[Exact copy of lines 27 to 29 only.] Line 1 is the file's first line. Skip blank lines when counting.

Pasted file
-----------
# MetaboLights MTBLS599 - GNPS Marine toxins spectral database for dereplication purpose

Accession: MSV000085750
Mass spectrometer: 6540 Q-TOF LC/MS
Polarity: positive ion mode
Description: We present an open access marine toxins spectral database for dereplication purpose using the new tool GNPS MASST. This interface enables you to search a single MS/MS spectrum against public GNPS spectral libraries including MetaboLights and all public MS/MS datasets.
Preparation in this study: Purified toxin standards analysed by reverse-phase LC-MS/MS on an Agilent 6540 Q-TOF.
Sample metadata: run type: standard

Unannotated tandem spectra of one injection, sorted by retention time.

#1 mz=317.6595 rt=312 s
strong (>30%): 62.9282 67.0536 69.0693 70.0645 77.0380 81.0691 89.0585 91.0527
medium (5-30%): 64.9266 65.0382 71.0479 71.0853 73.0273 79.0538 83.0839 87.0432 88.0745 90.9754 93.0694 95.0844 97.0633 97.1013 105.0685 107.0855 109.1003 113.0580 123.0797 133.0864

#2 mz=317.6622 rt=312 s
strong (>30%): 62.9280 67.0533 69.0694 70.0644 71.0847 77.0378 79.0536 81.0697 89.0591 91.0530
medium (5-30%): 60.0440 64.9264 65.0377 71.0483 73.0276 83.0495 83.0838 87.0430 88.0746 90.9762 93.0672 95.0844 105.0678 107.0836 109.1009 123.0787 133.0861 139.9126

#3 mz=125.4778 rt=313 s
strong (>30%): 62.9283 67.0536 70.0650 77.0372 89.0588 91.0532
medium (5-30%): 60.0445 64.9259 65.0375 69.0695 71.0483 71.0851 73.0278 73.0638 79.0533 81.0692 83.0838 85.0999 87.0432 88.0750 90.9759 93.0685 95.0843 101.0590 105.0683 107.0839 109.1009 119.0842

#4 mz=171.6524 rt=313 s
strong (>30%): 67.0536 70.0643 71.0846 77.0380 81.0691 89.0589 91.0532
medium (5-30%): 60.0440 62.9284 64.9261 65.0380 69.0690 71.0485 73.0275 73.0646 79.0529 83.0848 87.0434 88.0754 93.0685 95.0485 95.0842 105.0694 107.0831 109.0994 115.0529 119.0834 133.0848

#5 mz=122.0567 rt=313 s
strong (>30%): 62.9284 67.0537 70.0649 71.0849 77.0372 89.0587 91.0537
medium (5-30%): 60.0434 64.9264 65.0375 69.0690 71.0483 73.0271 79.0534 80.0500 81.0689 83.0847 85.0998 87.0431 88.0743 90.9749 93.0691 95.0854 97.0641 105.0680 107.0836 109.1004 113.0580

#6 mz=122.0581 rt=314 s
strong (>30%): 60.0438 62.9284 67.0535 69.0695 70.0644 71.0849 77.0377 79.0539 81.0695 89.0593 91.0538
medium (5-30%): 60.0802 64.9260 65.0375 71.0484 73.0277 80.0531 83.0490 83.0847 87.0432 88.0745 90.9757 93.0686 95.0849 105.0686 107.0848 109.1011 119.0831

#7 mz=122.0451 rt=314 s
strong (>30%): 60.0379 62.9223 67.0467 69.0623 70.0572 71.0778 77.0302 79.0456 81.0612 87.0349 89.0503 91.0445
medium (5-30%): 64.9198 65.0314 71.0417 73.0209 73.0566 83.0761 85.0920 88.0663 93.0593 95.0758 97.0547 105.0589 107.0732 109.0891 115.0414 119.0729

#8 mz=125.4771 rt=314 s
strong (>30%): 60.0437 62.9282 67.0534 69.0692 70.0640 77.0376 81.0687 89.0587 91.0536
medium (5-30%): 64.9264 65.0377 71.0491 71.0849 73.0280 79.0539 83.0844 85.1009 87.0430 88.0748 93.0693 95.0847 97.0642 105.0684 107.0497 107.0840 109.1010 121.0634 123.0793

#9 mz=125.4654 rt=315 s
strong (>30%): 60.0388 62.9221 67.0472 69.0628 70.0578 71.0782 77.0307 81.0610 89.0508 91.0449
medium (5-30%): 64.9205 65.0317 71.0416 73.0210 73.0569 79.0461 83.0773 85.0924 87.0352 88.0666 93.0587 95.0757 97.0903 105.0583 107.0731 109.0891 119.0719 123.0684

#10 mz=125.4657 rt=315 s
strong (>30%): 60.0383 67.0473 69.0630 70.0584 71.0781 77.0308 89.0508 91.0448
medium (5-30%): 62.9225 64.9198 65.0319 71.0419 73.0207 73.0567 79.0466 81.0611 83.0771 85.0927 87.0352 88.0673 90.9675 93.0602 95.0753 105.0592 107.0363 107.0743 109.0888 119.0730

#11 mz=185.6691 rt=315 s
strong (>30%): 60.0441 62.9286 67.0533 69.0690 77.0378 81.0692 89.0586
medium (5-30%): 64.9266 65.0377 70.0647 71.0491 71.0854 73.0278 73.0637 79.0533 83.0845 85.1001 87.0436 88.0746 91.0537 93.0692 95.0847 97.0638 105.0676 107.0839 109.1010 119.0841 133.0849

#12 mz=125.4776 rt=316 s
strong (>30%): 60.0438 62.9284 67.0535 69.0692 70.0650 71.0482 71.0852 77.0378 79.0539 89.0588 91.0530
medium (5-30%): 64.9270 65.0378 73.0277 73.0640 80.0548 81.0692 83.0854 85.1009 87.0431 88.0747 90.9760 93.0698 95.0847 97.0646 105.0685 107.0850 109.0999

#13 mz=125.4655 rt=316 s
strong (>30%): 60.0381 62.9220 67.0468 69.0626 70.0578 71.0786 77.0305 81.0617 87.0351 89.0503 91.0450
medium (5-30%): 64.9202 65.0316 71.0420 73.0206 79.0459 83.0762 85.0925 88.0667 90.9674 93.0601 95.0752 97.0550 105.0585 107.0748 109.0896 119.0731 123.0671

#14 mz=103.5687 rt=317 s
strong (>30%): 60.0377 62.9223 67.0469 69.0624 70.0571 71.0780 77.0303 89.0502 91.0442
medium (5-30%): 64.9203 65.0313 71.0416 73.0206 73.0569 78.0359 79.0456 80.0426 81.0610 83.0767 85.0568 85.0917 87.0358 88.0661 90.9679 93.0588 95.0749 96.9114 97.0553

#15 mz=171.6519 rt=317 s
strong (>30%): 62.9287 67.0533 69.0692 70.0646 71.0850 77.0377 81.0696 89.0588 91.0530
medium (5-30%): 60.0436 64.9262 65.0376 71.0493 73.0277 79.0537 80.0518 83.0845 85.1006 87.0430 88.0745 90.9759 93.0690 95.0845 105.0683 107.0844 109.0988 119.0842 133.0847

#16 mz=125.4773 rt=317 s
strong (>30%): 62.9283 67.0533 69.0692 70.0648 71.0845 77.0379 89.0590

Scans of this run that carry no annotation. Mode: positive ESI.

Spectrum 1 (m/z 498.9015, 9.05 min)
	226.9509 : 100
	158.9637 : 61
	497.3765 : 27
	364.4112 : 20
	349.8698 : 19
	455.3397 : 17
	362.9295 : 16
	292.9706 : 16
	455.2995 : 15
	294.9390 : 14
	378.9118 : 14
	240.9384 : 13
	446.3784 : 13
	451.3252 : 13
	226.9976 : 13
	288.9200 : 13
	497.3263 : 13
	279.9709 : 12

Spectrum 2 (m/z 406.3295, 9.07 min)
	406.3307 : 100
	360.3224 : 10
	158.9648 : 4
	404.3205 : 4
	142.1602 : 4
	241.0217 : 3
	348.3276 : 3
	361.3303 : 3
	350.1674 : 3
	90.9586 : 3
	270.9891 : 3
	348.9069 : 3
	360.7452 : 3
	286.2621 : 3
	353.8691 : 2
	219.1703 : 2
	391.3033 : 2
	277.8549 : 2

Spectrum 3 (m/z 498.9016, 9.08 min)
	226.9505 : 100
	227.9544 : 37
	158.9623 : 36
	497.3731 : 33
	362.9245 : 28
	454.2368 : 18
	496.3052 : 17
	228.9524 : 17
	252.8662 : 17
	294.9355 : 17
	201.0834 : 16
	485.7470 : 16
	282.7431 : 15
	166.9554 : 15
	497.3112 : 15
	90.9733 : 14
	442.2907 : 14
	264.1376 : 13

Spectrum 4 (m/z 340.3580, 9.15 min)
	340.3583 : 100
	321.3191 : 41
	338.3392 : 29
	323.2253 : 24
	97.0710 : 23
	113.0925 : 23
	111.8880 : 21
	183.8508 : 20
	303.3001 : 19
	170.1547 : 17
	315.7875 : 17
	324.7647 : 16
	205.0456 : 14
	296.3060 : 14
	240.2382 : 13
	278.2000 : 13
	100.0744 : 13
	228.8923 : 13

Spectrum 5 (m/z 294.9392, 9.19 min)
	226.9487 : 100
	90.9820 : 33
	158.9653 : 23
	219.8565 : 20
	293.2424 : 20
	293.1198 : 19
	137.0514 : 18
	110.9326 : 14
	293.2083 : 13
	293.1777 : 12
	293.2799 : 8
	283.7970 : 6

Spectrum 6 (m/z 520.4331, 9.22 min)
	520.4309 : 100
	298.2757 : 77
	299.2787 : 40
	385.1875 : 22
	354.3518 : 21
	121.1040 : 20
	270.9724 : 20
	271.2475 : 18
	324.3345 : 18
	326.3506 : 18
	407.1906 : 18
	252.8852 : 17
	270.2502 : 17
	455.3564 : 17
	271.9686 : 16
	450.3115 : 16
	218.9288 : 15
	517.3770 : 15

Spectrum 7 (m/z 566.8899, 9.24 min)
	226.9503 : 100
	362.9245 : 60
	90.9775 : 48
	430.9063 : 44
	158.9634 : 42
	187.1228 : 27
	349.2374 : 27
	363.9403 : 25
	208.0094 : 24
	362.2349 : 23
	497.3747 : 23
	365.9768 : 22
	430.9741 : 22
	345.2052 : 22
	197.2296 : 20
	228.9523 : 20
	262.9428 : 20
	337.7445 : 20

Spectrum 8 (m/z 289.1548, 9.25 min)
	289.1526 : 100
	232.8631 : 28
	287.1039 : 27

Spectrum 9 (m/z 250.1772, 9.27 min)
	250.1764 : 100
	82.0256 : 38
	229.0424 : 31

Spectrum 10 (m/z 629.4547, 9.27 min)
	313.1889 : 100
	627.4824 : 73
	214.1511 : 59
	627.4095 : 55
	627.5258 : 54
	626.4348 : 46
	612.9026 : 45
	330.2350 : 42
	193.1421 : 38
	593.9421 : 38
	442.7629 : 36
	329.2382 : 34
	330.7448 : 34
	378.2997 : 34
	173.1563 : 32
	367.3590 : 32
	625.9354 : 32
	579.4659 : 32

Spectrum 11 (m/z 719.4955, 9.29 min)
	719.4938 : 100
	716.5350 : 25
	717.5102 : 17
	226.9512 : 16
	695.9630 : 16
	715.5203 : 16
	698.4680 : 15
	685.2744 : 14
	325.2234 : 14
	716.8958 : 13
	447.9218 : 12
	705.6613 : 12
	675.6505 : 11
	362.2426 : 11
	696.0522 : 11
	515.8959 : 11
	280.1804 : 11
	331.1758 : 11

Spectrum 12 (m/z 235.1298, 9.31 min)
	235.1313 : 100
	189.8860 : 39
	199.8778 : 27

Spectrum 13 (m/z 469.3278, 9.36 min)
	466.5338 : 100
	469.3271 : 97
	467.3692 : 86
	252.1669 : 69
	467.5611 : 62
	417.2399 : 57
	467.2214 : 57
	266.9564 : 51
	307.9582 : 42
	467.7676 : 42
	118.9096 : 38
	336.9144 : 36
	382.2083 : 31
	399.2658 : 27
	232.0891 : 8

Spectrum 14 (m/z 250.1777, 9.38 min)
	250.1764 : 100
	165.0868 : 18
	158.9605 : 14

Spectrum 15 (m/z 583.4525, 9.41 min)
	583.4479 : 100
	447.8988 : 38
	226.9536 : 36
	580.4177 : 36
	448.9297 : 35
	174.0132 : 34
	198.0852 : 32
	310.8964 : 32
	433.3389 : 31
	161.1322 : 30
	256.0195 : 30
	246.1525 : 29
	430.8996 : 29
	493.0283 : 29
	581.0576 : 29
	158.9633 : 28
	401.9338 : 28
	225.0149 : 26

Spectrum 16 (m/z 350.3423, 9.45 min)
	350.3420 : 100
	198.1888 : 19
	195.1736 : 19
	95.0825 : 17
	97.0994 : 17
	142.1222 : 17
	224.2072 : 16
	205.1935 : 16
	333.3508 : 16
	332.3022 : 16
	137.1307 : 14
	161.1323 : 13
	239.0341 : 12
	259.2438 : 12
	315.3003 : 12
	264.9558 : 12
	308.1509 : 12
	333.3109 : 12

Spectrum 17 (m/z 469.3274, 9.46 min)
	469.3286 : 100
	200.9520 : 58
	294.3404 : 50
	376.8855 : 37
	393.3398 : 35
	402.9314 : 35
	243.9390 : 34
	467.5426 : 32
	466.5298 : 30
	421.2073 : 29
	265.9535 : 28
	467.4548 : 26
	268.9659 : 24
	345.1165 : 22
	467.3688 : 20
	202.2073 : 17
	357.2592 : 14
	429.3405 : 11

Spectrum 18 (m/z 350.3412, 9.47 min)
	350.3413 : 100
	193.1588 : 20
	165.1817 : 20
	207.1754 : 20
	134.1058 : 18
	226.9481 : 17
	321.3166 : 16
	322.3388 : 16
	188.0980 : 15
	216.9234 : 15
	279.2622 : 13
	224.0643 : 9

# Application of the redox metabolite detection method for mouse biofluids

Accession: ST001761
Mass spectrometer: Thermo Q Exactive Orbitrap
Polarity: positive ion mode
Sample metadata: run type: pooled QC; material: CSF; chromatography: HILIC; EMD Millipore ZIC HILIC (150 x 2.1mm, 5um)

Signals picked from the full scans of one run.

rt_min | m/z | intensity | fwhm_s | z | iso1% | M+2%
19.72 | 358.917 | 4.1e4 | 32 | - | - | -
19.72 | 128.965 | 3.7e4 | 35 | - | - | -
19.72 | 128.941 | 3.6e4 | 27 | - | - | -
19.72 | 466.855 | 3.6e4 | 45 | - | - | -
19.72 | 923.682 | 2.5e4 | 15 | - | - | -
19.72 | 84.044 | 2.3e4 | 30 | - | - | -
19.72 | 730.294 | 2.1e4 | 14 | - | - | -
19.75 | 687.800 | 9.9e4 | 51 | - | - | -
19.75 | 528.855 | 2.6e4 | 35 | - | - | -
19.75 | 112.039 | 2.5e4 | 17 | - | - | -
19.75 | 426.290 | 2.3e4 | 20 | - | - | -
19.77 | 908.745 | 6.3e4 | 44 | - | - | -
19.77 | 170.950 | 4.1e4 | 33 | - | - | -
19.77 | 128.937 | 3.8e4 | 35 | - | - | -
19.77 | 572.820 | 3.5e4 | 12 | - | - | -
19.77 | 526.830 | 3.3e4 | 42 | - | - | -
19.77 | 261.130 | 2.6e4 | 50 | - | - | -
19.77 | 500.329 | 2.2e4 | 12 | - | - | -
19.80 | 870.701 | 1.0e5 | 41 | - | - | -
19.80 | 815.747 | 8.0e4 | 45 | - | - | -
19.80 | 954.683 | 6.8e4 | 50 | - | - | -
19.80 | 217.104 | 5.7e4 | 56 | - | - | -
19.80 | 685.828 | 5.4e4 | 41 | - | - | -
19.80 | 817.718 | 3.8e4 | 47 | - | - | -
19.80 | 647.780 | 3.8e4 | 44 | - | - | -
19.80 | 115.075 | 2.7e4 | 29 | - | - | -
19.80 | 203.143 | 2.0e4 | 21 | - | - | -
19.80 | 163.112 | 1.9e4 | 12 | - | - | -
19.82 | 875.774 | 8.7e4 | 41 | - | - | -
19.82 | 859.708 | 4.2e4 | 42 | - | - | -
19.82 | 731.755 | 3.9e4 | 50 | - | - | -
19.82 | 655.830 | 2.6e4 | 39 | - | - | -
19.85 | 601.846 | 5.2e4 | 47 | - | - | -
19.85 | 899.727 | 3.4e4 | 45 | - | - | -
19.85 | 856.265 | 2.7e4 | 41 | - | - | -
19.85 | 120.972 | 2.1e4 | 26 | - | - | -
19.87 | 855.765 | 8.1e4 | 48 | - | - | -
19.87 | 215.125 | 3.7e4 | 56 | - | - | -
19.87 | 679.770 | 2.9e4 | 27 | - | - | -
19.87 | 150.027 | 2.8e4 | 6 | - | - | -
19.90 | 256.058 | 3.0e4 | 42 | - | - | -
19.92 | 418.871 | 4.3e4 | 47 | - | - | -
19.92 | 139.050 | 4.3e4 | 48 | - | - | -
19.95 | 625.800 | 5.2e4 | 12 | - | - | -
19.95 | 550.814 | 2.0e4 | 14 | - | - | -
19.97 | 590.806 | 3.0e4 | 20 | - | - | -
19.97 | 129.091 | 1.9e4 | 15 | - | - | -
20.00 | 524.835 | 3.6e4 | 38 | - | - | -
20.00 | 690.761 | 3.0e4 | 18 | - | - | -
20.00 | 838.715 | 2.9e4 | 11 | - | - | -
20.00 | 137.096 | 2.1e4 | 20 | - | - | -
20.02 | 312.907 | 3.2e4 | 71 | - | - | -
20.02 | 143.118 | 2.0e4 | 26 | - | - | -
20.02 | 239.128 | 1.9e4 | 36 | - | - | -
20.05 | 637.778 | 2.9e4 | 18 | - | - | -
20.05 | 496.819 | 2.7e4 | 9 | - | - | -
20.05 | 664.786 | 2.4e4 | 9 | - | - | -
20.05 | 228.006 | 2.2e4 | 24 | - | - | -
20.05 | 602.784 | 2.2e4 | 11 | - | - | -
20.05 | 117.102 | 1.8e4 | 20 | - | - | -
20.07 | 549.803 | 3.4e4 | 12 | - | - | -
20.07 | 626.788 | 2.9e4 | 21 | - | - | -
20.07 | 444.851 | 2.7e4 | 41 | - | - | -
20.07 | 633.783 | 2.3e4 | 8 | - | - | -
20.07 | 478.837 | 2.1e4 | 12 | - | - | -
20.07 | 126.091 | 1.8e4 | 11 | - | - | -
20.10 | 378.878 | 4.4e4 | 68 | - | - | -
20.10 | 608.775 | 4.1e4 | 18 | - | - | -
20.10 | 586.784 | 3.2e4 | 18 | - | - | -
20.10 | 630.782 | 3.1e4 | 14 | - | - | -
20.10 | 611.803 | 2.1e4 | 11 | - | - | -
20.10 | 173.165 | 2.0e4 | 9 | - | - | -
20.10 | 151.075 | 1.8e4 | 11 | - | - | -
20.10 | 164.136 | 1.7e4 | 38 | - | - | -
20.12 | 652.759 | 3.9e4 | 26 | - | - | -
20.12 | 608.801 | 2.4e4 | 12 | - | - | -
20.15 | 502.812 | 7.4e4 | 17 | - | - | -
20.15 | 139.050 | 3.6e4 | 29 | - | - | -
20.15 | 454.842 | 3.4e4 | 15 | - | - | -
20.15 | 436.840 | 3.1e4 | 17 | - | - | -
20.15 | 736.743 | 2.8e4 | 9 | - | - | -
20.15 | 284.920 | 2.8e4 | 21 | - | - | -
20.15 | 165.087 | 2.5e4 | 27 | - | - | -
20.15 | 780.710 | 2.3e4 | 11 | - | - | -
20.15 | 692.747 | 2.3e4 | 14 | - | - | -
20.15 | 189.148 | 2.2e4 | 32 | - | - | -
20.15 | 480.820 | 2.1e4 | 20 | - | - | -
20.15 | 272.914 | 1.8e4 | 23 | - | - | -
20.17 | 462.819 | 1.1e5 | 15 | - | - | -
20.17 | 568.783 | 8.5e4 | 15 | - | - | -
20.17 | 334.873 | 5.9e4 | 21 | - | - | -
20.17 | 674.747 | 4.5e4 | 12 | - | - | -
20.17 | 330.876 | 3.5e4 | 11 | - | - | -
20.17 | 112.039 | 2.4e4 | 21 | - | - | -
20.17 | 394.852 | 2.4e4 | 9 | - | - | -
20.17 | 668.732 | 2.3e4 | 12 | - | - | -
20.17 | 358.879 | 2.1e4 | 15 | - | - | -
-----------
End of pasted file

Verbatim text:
#7 mz=122.0451 rt=314 s
strong (>30%): 60.0379 62.9223 67.0467 69.0623 70.0572 71.0778 77.0302 79.0456 81.0612 87.0349 89.0503 91.0445
medium (5-30%): 64.9198 65.0314 71.0417 73.0209 73.0566 83.0761 85.0920 88.0663 93.0593 95.0758 97.0547 105.0589 107.0732 109.0891 115.0414 119.0729